Italians Think They've Found Caravaggio's Bones

Italian researcher Antonio Moretti, left, flanked by history detective Silvano Vinceti, centre, shows to Porto Ercole's Mayor Arturo Cerulli the detail of a skull inside the crypt of San Sebastiano cemetery, in Porto Ercole, Italy, Sunday, Dec. 6, 2009. Descending into a dark crypt, Antonio Moretti went digging through bones. The job may not be fun but the stakes are high. Moretti, and a team of fellow scientists and academics want to solve the mystery surrounding the death of one of Italy's greatest artists: Caravaggio.
AP Photo/Enzo Russo
Italian researchers say they believe they have found the remains of the artist Caravaggio 400 years after his death and that he died from sunstroke while weakened by syphilis.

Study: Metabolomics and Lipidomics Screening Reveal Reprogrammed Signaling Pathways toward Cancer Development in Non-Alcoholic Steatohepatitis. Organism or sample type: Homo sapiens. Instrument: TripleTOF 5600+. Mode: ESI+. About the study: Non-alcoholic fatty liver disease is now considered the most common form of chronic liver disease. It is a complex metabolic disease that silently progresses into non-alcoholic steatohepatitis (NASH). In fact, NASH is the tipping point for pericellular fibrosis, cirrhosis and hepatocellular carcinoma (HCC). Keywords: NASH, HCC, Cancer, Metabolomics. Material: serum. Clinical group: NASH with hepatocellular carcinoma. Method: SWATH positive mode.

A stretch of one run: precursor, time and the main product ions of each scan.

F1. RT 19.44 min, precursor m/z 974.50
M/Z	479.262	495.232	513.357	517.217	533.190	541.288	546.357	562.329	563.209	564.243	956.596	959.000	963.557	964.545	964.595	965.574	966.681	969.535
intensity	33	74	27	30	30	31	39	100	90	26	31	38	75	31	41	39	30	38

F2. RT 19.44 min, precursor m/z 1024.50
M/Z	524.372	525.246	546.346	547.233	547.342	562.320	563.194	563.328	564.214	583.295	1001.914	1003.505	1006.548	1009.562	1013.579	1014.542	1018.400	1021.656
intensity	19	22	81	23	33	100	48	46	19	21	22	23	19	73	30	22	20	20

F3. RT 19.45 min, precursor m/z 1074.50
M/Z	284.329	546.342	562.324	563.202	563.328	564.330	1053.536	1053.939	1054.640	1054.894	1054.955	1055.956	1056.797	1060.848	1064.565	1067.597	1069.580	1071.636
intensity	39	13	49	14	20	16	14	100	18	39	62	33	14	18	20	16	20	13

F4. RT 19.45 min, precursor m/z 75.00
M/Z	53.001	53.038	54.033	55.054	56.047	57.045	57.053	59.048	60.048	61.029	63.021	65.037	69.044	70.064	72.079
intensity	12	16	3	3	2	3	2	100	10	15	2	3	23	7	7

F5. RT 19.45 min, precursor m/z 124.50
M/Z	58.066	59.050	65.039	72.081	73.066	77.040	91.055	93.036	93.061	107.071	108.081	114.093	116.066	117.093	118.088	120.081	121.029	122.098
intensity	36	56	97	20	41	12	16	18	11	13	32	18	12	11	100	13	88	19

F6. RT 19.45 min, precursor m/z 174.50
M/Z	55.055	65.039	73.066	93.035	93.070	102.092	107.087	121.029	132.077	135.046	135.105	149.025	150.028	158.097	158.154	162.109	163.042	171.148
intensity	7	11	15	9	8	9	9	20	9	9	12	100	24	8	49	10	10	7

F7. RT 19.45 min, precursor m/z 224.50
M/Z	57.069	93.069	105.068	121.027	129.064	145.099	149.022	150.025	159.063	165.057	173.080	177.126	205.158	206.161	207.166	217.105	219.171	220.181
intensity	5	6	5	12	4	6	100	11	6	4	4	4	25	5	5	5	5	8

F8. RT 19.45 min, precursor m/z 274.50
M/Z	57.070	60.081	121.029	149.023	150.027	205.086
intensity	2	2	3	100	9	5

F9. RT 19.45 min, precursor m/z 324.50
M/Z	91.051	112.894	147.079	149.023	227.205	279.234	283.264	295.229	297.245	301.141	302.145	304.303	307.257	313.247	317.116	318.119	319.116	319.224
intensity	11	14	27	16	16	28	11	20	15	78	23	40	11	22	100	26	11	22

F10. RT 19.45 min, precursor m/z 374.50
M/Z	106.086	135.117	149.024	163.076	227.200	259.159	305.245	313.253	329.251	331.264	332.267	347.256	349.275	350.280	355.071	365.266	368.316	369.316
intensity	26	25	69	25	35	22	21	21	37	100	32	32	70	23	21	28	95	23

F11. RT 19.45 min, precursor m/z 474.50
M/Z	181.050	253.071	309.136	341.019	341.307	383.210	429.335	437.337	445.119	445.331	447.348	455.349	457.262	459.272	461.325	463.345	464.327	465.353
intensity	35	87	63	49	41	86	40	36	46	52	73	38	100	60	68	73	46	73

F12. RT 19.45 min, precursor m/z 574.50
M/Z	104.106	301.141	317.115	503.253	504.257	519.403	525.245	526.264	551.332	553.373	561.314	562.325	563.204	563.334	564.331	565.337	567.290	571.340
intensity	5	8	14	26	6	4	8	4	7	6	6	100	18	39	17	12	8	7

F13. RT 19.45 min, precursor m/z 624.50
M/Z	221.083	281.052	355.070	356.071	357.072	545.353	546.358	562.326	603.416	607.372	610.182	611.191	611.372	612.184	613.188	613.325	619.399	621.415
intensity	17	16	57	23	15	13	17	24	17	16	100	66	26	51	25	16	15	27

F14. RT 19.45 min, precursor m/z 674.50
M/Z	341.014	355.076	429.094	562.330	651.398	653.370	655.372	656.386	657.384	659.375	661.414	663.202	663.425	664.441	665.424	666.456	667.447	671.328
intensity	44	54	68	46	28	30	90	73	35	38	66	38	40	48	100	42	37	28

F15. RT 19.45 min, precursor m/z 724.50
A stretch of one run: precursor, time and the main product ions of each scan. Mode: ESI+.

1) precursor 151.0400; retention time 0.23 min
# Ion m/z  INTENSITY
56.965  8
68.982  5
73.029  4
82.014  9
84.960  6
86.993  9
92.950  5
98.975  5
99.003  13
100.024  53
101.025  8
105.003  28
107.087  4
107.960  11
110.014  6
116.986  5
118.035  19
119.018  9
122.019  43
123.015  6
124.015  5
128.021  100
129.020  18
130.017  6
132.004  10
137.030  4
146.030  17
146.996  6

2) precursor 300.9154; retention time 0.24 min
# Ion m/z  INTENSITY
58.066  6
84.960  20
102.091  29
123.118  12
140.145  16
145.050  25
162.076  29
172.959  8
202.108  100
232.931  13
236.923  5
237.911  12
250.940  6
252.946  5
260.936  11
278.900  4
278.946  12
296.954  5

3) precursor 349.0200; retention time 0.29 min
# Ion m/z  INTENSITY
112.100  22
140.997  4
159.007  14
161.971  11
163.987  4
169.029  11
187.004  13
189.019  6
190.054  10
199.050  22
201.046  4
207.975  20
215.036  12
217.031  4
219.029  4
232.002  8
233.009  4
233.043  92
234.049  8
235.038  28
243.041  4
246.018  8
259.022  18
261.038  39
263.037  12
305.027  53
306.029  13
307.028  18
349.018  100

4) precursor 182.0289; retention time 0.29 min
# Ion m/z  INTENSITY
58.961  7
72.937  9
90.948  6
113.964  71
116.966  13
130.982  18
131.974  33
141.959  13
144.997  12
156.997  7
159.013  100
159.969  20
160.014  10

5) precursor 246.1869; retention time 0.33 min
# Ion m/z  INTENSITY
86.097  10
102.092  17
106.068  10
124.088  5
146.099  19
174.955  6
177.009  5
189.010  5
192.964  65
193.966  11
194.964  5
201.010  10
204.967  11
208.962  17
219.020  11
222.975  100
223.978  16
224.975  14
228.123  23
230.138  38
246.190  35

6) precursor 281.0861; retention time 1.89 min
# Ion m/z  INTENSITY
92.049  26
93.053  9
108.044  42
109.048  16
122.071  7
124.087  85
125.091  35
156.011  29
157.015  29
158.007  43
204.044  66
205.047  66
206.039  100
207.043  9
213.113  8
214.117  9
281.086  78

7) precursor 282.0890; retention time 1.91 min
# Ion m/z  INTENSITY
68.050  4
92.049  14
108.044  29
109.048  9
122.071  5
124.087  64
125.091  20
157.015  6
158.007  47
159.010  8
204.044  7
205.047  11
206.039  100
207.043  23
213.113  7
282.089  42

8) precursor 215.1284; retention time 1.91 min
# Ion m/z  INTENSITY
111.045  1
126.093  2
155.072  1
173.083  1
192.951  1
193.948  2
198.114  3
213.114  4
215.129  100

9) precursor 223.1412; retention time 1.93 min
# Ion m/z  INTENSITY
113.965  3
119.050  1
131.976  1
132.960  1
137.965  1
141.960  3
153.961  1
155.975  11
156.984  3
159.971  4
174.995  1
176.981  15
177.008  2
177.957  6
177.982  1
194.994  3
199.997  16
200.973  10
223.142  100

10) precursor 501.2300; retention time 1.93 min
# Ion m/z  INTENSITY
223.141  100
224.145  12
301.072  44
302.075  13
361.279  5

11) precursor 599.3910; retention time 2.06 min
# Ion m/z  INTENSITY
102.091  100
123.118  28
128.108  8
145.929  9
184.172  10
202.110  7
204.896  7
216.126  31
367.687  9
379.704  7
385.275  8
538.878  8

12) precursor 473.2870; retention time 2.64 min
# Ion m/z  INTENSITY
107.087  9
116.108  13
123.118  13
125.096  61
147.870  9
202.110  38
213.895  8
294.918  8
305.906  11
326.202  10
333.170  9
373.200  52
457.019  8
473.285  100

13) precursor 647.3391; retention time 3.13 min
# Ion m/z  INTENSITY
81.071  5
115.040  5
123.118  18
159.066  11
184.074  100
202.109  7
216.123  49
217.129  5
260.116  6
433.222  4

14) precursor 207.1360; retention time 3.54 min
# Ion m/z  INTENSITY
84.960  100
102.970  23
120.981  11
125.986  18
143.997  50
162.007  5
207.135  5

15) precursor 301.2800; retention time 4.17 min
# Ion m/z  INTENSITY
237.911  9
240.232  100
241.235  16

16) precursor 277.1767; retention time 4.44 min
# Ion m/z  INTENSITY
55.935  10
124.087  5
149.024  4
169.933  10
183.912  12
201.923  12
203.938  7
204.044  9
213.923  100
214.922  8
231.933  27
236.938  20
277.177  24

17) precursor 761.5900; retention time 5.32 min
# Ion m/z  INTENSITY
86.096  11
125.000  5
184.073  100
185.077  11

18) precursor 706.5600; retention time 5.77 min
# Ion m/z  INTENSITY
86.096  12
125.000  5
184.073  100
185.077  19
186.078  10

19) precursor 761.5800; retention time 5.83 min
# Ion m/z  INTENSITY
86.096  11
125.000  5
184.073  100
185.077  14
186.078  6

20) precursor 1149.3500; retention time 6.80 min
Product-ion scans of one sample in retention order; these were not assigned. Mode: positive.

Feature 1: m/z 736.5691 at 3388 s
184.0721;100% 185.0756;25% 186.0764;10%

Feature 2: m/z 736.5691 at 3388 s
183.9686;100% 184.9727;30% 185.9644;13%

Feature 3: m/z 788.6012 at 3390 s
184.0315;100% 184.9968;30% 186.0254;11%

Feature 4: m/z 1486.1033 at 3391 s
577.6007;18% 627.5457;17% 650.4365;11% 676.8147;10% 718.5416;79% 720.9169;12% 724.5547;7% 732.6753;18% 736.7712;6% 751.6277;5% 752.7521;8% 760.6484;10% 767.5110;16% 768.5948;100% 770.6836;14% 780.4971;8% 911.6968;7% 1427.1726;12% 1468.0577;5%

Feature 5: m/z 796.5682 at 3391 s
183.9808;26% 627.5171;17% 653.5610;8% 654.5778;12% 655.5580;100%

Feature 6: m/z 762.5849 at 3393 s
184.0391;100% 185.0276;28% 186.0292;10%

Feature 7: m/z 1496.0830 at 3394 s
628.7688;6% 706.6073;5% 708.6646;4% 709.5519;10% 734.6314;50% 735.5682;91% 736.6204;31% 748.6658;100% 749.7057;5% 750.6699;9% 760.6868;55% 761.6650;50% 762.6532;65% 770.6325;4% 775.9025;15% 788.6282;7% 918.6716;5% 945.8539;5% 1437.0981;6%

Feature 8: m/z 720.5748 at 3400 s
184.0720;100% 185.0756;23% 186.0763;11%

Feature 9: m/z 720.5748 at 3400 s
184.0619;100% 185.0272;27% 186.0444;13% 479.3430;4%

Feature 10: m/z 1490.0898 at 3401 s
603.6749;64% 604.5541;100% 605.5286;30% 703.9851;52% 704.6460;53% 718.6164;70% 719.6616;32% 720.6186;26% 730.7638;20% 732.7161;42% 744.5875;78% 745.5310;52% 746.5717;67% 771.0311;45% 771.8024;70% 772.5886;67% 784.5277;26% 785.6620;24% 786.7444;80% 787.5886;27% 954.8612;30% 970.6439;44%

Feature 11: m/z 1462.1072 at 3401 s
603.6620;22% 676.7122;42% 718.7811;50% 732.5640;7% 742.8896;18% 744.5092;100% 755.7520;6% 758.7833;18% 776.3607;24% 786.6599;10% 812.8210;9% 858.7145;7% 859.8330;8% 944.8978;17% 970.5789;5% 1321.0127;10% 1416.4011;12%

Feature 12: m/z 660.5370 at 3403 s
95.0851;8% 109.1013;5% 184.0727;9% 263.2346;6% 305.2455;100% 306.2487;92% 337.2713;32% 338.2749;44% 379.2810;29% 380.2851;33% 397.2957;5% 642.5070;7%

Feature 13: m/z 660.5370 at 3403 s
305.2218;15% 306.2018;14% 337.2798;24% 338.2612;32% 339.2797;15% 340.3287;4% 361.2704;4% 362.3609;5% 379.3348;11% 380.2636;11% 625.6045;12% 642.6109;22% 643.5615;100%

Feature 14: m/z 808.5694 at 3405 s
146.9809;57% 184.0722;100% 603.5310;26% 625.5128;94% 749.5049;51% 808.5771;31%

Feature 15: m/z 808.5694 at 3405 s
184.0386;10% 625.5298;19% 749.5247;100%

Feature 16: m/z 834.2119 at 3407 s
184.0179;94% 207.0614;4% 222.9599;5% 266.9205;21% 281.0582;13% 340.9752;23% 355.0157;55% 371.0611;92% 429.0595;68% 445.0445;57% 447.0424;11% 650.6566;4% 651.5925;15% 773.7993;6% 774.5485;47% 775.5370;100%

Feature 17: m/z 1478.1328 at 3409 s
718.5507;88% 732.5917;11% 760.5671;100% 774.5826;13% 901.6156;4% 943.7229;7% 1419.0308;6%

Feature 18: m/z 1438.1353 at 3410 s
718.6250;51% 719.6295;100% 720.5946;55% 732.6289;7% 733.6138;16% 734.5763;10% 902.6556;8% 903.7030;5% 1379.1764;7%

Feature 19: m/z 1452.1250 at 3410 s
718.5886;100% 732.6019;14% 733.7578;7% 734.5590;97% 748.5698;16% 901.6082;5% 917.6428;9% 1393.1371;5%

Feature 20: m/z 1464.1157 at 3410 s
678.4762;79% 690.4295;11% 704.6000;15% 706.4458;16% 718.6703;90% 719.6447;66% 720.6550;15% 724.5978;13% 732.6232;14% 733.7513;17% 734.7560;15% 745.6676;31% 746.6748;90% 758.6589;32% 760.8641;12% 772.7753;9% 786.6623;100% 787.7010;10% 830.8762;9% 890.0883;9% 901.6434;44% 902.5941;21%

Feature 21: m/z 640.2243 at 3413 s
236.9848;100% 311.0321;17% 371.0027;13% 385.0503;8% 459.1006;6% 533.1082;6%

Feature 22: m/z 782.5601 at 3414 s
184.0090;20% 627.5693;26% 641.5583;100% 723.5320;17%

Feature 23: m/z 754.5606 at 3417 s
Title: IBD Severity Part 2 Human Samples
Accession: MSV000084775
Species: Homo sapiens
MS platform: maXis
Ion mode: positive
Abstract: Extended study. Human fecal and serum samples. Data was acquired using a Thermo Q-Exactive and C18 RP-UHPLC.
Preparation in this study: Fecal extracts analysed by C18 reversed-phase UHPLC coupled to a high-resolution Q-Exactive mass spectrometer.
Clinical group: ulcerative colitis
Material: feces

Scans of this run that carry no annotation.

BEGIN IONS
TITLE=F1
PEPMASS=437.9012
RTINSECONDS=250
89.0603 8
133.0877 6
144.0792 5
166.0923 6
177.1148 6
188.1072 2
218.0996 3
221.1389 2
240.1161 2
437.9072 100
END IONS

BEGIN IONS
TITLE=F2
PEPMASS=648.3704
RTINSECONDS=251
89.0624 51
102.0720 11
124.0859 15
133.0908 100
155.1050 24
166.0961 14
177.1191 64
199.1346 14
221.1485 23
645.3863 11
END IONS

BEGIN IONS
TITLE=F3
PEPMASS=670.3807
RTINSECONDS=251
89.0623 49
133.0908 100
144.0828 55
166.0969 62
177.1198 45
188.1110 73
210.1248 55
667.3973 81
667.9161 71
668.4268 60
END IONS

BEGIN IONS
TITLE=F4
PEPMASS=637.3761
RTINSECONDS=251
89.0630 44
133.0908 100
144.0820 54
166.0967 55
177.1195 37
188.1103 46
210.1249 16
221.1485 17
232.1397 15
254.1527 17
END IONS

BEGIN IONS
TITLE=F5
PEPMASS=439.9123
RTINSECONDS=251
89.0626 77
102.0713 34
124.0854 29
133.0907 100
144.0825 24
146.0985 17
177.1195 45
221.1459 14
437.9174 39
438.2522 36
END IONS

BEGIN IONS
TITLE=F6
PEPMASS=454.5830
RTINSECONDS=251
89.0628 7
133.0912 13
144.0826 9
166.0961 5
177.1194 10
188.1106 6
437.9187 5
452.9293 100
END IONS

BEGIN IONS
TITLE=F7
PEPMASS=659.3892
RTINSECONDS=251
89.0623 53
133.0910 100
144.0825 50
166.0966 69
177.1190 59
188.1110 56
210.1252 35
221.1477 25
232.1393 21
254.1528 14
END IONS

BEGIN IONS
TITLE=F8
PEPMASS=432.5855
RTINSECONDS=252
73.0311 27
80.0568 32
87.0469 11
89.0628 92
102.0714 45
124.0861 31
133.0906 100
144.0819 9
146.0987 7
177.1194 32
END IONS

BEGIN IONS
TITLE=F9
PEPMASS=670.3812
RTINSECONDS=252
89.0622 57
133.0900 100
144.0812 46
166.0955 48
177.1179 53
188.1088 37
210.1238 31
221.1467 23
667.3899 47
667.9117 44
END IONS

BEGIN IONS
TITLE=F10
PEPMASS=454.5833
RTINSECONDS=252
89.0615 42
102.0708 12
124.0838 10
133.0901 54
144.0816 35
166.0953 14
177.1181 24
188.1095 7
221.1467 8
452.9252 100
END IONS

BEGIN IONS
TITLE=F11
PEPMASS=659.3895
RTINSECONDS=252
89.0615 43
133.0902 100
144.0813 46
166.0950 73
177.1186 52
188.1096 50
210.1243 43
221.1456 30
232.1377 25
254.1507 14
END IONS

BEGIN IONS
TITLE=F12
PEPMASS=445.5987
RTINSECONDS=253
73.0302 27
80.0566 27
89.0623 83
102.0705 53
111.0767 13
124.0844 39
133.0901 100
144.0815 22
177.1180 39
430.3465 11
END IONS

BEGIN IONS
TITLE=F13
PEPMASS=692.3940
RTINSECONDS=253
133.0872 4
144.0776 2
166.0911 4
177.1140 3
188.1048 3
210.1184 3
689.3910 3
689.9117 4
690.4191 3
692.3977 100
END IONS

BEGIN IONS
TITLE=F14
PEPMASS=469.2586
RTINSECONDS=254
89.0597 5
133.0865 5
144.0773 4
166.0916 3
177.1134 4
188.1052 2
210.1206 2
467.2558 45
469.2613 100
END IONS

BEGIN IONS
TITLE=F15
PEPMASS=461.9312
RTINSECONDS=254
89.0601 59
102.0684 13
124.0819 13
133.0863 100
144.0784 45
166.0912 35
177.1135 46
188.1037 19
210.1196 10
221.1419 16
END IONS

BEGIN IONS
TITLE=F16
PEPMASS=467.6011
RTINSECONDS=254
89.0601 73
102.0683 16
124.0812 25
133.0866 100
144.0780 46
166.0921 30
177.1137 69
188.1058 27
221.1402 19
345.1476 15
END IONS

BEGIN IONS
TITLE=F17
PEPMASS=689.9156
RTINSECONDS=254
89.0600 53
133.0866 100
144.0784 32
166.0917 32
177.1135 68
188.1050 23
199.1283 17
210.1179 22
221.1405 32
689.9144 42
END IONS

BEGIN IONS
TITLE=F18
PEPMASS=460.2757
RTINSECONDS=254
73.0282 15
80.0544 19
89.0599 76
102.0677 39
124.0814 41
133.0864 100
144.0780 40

The researchers announced results Wednesday of their year-long project, saying bones dug up in the place where Caravaggio died are likely his. However, they acknowledge there is only an 85 percent probability they are right and they can never be fully certain.

Caravaggio died in 1610 aged 39. His bones were never located and the cause of his death never ascertained. Suggested causes have ranged from sudden fever to syphilis.

The researchers conducted carbon dating and DNA testing on the bones.